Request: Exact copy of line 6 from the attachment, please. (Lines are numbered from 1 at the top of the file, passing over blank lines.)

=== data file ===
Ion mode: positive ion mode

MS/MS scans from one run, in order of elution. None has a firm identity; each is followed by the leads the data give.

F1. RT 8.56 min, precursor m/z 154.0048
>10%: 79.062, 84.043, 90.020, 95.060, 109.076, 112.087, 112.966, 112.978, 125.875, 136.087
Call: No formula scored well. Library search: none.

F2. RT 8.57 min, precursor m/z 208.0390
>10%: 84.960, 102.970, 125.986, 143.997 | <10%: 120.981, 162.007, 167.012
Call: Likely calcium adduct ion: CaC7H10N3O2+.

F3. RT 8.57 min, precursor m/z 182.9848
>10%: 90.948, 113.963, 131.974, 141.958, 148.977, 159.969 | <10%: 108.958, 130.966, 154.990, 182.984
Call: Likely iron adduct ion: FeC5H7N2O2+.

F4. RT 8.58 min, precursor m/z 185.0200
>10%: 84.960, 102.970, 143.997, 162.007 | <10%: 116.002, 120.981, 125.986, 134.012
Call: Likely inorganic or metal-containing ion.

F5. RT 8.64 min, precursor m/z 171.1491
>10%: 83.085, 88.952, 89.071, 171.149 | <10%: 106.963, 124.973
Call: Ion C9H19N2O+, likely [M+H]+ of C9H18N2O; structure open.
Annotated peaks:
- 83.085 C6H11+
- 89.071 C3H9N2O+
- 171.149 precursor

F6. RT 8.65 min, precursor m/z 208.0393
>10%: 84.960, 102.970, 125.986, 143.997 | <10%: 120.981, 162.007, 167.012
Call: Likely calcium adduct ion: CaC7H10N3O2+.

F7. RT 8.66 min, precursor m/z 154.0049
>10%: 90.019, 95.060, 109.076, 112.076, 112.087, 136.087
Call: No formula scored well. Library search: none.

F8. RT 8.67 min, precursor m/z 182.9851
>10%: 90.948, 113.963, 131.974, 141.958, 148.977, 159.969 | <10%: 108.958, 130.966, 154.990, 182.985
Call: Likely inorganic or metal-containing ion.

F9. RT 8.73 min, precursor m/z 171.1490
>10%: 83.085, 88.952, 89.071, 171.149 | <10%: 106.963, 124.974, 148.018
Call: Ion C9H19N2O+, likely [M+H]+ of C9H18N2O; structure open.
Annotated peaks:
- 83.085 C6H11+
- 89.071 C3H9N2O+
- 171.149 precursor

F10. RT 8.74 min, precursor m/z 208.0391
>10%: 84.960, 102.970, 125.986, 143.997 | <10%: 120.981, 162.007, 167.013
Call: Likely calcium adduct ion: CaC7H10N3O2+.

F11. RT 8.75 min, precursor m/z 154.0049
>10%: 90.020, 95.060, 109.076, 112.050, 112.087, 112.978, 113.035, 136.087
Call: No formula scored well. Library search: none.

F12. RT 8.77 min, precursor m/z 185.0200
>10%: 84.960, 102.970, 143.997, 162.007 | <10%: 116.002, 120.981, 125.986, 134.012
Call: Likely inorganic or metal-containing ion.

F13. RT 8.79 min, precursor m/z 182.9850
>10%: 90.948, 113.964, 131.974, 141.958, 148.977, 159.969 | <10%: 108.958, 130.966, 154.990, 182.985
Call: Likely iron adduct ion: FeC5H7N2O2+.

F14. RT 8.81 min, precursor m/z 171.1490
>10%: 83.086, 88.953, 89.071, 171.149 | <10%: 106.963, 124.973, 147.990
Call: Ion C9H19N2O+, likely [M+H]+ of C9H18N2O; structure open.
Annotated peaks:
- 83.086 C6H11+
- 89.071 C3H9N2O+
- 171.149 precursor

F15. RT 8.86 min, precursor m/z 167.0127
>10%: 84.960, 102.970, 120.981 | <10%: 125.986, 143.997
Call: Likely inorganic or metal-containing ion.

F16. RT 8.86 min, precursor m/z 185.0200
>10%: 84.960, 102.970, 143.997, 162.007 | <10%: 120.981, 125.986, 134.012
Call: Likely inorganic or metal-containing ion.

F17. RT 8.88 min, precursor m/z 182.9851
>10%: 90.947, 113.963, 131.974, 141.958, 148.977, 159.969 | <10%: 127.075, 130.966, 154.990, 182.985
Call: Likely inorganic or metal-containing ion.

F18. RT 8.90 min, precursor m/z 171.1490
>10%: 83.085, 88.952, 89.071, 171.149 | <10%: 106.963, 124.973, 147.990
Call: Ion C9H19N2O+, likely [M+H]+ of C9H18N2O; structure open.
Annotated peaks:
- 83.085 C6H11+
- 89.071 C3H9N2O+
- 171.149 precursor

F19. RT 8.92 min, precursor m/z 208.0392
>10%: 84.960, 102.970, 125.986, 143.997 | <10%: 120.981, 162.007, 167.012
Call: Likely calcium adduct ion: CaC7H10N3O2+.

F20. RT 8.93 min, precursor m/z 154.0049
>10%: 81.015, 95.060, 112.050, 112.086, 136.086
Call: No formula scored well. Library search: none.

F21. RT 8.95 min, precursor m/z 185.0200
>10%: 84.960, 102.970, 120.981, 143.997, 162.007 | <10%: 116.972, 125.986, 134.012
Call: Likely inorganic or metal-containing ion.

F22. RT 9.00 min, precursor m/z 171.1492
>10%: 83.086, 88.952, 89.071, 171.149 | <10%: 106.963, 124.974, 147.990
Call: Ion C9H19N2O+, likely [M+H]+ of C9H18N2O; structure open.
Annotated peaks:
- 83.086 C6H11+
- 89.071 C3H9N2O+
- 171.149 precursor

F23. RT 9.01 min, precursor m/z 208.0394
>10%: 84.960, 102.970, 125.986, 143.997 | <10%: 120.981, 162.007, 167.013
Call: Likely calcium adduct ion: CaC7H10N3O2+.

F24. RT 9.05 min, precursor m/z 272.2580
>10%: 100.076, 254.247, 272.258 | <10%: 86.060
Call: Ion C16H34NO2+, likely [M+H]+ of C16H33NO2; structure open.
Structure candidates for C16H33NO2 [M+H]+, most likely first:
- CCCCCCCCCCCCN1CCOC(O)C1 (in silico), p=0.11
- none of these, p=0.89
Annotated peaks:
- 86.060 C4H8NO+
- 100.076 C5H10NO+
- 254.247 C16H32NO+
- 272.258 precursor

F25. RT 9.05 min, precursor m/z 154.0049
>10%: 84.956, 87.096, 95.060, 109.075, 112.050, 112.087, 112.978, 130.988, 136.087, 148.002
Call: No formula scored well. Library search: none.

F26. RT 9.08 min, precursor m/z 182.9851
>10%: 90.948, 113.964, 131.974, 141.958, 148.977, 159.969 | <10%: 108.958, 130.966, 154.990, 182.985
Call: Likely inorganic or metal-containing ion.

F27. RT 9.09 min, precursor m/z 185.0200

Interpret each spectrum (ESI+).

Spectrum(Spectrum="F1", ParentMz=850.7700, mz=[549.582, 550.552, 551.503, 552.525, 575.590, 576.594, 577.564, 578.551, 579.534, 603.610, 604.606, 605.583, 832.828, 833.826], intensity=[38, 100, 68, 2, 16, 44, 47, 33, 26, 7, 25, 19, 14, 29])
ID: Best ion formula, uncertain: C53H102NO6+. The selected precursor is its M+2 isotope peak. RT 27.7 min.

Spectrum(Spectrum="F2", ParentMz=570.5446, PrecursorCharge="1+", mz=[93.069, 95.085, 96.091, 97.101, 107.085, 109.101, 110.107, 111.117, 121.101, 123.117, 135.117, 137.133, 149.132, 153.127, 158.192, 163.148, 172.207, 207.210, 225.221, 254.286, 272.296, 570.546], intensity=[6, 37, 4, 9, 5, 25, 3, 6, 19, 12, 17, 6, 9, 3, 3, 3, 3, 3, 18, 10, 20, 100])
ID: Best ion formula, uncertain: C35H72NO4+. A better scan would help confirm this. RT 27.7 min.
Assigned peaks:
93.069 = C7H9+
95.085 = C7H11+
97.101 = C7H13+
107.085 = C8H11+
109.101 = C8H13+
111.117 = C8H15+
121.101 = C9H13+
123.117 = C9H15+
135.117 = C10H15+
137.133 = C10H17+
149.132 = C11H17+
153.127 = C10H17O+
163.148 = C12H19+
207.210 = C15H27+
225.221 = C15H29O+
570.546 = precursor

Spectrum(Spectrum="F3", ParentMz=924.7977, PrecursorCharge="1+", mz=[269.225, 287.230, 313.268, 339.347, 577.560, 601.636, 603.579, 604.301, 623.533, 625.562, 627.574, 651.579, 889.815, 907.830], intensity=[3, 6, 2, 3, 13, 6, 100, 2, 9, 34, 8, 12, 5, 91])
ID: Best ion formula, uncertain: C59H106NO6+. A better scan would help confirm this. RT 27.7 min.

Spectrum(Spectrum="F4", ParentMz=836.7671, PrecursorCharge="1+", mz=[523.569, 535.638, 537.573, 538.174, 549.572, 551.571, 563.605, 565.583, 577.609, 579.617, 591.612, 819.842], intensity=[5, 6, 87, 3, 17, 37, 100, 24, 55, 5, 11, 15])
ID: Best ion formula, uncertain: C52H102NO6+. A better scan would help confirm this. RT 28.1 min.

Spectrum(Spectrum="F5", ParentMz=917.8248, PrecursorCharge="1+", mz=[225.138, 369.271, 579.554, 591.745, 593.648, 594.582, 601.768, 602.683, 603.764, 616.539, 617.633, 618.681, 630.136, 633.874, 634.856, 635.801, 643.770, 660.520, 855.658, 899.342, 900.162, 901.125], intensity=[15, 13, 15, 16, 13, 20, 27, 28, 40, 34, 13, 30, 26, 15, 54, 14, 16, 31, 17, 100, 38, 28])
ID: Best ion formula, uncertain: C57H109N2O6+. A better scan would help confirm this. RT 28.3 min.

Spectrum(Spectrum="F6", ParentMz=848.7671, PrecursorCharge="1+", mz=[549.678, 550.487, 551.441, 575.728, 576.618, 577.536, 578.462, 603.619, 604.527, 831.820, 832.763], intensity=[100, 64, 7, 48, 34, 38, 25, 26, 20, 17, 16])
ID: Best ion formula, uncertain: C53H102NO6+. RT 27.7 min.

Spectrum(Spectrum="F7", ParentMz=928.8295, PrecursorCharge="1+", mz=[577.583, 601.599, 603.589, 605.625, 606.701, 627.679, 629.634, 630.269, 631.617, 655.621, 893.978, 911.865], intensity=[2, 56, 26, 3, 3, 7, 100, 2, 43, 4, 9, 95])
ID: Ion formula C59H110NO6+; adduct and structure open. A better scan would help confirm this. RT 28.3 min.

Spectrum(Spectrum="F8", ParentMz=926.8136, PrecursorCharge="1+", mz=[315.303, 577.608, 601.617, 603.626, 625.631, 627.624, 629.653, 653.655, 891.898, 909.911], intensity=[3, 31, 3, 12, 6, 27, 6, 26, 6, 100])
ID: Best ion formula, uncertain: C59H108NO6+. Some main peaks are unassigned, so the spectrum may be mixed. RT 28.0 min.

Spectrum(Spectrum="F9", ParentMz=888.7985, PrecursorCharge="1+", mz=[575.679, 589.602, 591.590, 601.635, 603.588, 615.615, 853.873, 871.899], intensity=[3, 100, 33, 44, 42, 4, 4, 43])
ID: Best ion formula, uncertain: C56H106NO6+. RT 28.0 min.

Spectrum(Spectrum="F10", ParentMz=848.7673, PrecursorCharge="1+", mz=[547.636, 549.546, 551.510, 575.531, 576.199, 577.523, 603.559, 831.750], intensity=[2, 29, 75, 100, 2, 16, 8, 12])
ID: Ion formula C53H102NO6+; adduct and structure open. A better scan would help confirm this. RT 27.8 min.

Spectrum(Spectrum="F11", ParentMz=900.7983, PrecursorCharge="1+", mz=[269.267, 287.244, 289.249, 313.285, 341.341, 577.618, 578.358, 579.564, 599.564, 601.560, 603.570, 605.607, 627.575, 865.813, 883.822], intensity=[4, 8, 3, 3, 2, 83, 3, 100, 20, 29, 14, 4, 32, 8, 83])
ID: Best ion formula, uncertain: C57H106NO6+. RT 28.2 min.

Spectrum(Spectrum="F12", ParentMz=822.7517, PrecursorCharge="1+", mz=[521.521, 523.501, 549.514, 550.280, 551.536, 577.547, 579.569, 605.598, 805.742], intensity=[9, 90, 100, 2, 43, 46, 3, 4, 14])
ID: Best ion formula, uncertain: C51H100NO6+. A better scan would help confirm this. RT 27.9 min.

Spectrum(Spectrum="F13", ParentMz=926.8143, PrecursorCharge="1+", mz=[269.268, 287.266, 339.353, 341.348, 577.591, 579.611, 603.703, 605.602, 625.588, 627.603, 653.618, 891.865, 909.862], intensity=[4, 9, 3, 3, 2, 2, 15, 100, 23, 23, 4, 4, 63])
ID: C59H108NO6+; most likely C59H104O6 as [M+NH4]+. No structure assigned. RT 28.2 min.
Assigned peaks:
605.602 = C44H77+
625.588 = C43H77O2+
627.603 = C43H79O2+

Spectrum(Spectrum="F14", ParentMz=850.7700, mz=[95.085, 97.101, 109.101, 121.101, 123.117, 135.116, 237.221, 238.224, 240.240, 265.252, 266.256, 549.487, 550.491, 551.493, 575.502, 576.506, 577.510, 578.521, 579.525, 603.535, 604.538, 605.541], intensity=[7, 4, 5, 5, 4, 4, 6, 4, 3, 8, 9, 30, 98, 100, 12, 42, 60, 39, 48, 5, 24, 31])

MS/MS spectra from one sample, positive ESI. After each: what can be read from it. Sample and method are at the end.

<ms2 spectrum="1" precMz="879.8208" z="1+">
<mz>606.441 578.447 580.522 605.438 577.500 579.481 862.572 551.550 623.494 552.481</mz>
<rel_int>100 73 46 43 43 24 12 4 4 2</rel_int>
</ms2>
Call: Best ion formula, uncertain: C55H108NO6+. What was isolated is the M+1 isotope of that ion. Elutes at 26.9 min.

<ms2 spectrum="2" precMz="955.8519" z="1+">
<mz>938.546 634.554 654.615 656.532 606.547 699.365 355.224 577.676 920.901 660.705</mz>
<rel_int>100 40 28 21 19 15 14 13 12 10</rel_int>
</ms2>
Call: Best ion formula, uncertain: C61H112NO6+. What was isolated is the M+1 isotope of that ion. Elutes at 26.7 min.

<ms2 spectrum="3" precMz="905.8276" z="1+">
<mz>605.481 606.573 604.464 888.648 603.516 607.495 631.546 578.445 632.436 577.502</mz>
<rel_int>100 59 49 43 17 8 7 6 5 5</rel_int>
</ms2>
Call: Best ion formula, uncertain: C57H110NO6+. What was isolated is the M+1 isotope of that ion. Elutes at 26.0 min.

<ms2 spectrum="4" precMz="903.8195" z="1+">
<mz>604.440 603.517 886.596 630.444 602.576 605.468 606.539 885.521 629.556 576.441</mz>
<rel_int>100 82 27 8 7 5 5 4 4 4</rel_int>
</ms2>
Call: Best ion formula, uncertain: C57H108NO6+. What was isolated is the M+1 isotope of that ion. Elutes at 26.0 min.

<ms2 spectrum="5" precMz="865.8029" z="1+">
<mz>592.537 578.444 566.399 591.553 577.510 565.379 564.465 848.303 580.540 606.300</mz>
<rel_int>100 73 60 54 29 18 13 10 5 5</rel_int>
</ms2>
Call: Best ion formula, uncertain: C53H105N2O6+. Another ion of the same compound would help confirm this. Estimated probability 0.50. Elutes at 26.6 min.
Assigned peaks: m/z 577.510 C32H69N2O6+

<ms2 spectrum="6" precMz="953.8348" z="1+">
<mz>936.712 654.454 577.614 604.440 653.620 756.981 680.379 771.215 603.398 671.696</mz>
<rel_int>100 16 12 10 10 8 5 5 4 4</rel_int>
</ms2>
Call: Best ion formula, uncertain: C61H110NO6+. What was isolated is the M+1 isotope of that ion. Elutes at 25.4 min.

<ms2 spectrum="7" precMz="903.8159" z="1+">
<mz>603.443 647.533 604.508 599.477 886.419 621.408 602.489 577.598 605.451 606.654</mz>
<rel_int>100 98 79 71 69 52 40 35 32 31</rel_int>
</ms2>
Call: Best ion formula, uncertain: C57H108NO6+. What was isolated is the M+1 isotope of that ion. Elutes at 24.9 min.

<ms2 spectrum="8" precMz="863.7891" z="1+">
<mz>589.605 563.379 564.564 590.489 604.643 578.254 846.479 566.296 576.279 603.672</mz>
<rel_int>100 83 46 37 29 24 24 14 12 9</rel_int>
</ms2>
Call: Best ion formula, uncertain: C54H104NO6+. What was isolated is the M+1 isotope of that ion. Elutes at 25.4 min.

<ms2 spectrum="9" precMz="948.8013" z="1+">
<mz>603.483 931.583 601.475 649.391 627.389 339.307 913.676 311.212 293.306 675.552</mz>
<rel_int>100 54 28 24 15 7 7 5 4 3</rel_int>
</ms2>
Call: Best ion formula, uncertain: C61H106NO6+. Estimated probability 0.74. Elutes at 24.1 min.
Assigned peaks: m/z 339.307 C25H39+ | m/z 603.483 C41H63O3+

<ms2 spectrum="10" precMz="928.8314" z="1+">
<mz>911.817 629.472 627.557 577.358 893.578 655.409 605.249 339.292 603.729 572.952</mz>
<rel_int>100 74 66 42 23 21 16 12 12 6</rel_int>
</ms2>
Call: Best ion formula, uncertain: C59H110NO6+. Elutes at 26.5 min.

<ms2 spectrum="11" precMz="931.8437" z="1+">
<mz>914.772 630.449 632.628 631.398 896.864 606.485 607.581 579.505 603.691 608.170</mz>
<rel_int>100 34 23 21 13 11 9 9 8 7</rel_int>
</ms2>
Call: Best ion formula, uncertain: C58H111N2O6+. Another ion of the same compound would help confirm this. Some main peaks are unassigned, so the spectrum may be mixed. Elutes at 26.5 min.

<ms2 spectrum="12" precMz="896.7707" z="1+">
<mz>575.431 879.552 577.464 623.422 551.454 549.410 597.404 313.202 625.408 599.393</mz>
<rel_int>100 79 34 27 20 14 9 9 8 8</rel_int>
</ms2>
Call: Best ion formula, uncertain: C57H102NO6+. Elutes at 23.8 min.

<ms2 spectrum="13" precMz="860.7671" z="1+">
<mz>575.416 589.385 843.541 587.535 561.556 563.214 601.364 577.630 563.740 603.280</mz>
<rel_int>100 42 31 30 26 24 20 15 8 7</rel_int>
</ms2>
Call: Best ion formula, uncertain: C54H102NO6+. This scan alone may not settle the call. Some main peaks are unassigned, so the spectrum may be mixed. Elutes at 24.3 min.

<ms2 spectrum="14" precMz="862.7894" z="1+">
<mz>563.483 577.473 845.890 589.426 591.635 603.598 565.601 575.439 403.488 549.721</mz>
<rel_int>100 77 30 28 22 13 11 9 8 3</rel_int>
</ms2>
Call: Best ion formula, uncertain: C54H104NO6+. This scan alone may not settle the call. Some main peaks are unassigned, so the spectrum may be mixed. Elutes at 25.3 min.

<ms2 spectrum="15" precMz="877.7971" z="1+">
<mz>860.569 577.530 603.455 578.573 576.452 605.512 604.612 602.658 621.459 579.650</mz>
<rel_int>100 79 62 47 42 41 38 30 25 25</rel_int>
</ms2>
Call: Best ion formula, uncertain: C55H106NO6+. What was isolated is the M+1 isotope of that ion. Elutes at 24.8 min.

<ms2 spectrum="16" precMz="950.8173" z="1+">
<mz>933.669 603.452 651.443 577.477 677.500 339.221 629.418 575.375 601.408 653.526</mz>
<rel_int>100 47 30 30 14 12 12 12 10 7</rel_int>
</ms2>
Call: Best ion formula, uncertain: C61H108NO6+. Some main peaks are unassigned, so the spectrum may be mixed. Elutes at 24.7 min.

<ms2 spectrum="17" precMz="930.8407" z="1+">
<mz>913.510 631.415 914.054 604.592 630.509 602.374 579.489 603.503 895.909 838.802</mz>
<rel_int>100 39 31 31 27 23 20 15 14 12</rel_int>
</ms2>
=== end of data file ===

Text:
F2. RT 8.57 min, precursor m/z 208.0390